“Everything that we’re doing stems from the insight that people ordering their weekly groceries actually care much more about freshness and quality of their food than they actually care about 15-minute deliveries,” says co-founder and CEO Vahur Hansen, who cut his startup teeth working as an early engineer for TransferWise (now Wise).
“Coming from that insight we set out to build a model that can guarantee that when you order from us, every item in your cart always arrives as the freshest version possible. As an example… when you order trout from us the same trout was caught the day before. You get dairy produce that was specifically prepared for your delivery. You get oranges that were picked from the tree 24 hours ago. That’s the sort of reality that we’re focused on.”
“The product, from a fundamental point of view, is built for Europeans — and sort of for the European mentality,” he also tells TechCrunch. “It’s not new for people [here] to have this sort of mission/feel on being able to consume local produce. Europeans all over, in every country, they know that they need to support their local producers but they also know that local producers really make the best products for them. And for us the bigger goal is to build a cross-European, high-quality producer network — coupled with very efficient logistics — so that we can, anywhere, deliver high-quality local producers across Europe.”
On the last-mile delivery side, the team has tried a few different approaches but is currently outsourcing that to delivery partners — with Hansen reiterating it makes sense for it to stay focused on the core logistics piece.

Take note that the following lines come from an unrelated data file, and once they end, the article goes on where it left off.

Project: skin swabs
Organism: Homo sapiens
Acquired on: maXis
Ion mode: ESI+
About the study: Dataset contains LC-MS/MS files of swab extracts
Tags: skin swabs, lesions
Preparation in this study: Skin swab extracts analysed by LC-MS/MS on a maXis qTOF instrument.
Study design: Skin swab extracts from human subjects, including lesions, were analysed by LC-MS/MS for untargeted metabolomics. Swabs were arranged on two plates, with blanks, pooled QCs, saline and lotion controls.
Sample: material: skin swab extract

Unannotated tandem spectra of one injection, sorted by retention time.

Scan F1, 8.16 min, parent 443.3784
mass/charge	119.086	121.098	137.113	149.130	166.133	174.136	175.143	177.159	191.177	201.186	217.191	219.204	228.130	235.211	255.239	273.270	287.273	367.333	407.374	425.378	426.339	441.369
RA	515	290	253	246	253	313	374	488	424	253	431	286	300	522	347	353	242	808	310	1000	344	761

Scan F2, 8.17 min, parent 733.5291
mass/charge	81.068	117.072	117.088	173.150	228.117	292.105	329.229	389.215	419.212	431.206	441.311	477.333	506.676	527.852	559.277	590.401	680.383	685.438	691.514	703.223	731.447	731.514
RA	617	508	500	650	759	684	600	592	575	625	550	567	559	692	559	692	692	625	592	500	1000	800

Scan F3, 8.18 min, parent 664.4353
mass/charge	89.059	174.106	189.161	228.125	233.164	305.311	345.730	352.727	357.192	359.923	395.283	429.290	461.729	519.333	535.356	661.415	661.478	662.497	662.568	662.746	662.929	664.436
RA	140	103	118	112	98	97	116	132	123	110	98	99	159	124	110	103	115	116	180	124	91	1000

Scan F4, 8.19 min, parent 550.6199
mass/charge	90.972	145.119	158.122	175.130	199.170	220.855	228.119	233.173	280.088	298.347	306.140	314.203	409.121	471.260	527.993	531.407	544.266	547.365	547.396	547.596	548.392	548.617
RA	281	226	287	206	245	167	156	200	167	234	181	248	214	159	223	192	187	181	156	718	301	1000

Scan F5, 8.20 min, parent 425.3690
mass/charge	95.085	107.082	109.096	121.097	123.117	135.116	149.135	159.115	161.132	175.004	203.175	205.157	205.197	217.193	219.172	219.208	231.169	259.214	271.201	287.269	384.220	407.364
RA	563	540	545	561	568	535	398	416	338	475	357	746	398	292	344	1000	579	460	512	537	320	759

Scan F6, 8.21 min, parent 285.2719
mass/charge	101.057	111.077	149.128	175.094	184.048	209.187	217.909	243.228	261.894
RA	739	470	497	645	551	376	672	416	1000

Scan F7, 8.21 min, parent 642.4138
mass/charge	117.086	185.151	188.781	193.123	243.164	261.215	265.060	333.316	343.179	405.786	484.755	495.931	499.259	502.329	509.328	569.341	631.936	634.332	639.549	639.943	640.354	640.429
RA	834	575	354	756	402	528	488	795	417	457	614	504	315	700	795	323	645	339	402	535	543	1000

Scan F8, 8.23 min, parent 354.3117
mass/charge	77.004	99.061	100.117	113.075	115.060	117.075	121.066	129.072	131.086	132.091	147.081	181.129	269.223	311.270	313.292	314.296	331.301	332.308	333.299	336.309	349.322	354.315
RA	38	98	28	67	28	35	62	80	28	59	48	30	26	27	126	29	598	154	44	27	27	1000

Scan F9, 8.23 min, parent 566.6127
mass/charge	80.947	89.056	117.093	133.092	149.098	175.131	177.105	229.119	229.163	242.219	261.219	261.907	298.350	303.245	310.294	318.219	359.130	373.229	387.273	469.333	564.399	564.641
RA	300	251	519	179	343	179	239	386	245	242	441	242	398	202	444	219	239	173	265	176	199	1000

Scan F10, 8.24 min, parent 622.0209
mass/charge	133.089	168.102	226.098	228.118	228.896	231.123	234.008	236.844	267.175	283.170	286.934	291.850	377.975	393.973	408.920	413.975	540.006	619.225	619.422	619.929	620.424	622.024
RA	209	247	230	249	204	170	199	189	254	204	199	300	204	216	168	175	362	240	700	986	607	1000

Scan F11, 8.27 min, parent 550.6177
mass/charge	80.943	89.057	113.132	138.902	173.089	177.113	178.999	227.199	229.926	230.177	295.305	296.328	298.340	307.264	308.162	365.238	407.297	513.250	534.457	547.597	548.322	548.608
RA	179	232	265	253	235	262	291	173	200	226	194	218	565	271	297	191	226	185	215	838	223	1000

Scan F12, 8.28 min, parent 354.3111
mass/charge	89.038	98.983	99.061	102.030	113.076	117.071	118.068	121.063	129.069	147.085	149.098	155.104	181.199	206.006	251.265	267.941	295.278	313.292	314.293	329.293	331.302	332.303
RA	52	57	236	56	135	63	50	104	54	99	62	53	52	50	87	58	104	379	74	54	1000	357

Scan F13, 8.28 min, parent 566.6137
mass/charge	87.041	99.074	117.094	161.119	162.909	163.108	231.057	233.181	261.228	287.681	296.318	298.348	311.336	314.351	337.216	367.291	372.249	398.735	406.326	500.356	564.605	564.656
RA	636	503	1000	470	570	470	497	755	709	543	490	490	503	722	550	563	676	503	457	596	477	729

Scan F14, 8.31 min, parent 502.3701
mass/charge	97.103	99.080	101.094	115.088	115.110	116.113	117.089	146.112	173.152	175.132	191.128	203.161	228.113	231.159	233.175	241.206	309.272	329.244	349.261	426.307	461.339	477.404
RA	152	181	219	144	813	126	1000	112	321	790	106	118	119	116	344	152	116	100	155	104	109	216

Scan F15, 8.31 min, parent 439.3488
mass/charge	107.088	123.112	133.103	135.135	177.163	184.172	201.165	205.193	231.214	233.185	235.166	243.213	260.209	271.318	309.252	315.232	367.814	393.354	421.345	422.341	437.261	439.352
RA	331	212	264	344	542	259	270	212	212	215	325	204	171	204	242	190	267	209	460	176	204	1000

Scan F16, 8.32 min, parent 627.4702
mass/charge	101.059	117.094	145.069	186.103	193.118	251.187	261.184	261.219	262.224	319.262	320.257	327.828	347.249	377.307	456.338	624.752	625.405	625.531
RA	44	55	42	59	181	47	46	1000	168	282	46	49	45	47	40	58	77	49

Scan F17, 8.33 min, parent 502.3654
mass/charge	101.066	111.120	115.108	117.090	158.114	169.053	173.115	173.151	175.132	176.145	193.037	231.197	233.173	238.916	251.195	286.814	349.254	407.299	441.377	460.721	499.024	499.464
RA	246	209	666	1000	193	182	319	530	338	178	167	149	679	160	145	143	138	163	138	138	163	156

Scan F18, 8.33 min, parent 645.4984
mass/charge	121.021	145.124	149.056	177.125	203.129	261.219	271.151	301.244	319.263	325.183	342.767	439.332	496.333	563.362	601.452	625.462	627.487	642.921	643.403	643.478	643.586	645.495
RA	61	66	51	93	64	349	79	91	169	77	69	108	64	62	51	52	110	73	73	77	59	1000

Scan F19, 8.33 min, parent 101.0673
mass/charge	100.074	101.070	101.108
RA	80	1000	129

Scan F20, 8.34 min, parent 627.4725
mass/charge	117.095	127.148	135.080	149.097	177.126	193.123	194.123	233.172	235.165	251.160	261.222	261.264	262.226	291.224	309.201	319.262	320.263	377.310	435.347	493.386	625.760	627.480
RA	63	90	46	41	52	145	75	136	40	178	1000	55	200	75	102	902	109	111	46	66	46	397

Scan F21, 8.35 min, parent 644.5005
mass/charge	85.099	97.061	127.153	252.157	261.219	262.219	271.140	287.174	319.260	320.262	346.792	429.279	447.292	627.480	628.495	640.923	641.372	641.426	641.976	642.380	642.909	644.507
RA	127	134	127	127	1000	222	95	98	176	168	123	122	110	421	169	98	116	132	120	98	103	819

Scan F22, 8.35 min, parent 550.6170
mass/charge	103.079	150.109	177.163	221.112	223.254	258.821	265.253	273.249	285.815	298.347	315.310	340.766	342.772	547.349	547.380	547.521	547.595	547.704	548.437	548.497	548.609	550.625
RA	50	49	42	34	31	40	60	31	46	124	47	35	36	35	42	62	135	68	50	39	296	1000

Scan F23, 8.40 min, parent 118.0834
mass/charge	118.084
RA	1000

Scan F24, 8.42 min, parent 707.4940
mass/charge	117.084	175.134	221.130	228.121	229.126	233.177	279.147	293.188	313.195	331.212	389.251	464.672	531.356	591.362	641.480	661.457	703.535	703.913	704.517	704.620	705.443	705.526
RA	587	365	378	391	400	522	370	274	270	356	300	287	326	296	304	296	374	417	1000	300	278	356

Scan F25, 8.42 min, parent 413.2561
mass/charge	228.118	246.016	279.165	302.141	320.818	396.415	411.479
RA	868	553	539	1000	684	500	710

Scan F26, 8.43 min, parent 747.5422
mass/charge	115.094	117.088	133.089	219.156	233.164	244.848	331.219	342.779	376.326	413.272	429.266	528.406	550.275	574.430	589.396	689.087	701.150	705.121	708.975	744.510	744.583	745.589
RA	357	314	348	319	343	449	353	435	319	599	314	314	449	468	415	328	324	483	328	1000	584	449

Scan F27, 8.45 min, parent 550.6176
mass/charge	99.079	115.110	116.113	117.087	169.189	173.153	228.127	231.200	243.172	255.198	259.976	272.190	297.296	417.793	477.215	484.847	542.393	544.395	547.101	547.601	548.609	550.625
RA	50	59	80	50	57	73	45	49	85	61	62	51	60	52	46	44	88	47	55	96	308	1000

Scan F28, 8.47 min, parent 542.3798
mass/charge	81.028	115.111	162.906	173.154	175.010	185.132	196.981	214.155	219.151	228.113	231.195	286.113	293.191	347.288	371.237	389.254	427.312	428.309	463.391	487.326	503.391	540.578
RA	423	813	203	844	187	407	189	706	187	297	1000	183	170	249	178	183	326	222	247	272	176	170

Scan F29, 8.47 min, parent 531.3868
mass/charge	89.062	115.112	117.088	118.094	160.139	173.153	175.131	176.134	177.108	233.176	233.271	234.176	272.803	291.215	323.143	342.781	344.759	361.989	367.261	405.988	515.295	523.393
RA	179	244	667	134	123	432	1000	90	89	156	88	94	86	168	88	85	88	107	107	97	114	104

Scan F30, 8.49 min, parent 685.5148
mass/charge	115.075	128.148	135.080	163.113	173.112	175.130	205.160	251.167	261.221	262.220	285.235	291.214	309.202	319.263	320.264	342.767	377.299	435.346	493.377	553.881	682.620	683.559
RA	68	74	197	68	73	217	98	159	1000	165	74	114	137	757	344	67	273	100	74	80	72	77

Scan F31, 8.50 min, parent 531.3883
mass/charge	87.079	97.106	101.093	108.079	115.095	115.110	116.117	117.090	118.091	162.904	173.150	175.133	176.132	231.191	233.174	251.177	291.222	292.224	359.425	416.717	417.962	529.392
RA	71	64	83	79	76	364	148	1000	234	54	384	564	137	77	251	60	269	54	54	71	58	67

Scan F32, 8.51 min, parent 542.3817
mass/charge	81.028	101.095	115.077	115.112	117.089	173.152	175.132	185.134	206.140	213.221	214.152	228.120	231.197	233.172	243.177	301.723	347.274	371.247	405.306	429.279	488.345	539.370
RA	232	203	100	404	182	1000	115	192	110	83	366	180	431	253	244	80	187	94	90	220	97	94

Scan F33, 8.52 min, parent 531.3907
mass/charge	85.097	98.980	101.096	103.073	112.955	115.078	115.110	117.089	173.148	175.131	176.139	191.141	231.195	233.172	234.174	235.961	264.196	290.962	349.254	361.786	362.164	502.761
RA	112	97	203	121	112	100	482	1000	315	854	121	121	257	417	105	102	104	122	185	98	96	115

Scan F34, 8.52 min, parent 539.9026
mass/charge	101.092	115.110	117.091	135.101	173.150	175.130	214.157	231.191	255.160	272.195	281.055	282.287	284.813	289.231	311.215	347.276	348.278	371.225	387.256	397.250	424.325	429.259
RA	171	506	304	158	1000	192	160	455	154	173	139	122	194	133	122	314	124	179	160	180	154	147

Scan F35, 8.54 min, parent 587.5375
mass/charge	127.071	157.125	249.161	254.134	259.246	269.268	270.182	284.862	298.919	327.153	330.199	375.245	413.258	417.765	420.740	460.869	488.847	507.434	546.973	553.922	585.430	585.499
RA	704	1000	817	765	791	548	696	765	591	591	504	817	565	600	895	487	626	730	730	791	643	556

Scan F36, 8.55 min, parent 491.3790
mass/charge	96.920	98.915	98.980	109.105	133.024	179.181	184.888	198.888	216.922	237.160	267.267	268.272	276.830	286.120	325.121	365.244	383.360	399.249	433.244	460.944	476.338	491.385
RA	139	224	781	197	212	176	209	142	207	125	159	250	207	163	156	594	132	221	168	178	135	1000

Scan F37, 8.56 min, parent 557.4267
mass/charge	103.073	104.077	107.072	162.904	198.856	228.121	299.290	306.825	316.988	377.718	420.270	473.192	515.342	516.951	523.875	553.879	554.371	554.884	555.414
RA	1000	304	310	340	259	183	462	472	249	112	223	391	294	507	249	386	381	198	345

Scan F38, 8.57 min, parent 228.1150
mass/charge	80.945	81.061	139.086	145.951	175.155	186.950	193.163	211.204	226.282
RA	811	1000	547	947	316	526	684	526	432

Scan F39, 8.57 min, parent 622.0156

“When we started with this product we realized that we’re more of a logistics company than an actual store. So everything that we do is logistics in trying to figure out how to organize the quickest producer to end customer delivery.”
Given the target segment is premium groceries, Membo shoppers’ baskets are unsurprisingly more valuable than the average food delivery app — which conversely cater to impulse buys and hyper-quick convenience. (Toothpaste, chocolate bars, takeaways, that sort of thing.)
So although there can be some overlap in the basic nature of what’s offered for delivery by Membo versus the average on-demand food delivery app, there is more than enough clear blue water separating its value proposition versus — for example — the stuff that even a dark store operator like Spain’s Glovo can bike to your door.
It is very hard for hyper-speedy delivery-focused players to handle fresh produce and get it intact and in date to the customer’s door. Non-perishable, long shelf life products — processed foods, bottled drinks, toiletries etc. — or indeed meal deliveries from restaurants that are set up to dish up takeaway, are far easier for such platforms to manage and deliver. So grocery freshness is an especially difficult USP for such apps to compete on.
The question then is how large is the market for freshness and quality in the grocery space versus hyper-quick, push-button convenience.
Membo’s bet is that delivering quality groceries is ultimately the more sustainable app business to be in. And it looks like a solid one. Certainly in a wealthy region like Northern Europe.
“It’s definitely a different model to dark stores — where they need to have mini warehouses spread across all cities — and also for us, unit economics-wise, it’s a very good thing, because you can really save on scale,” says Hansen, discussing how Membo’s model contrasts with on-demand delivery apps doing grocery deliveries out of networks of dark stores.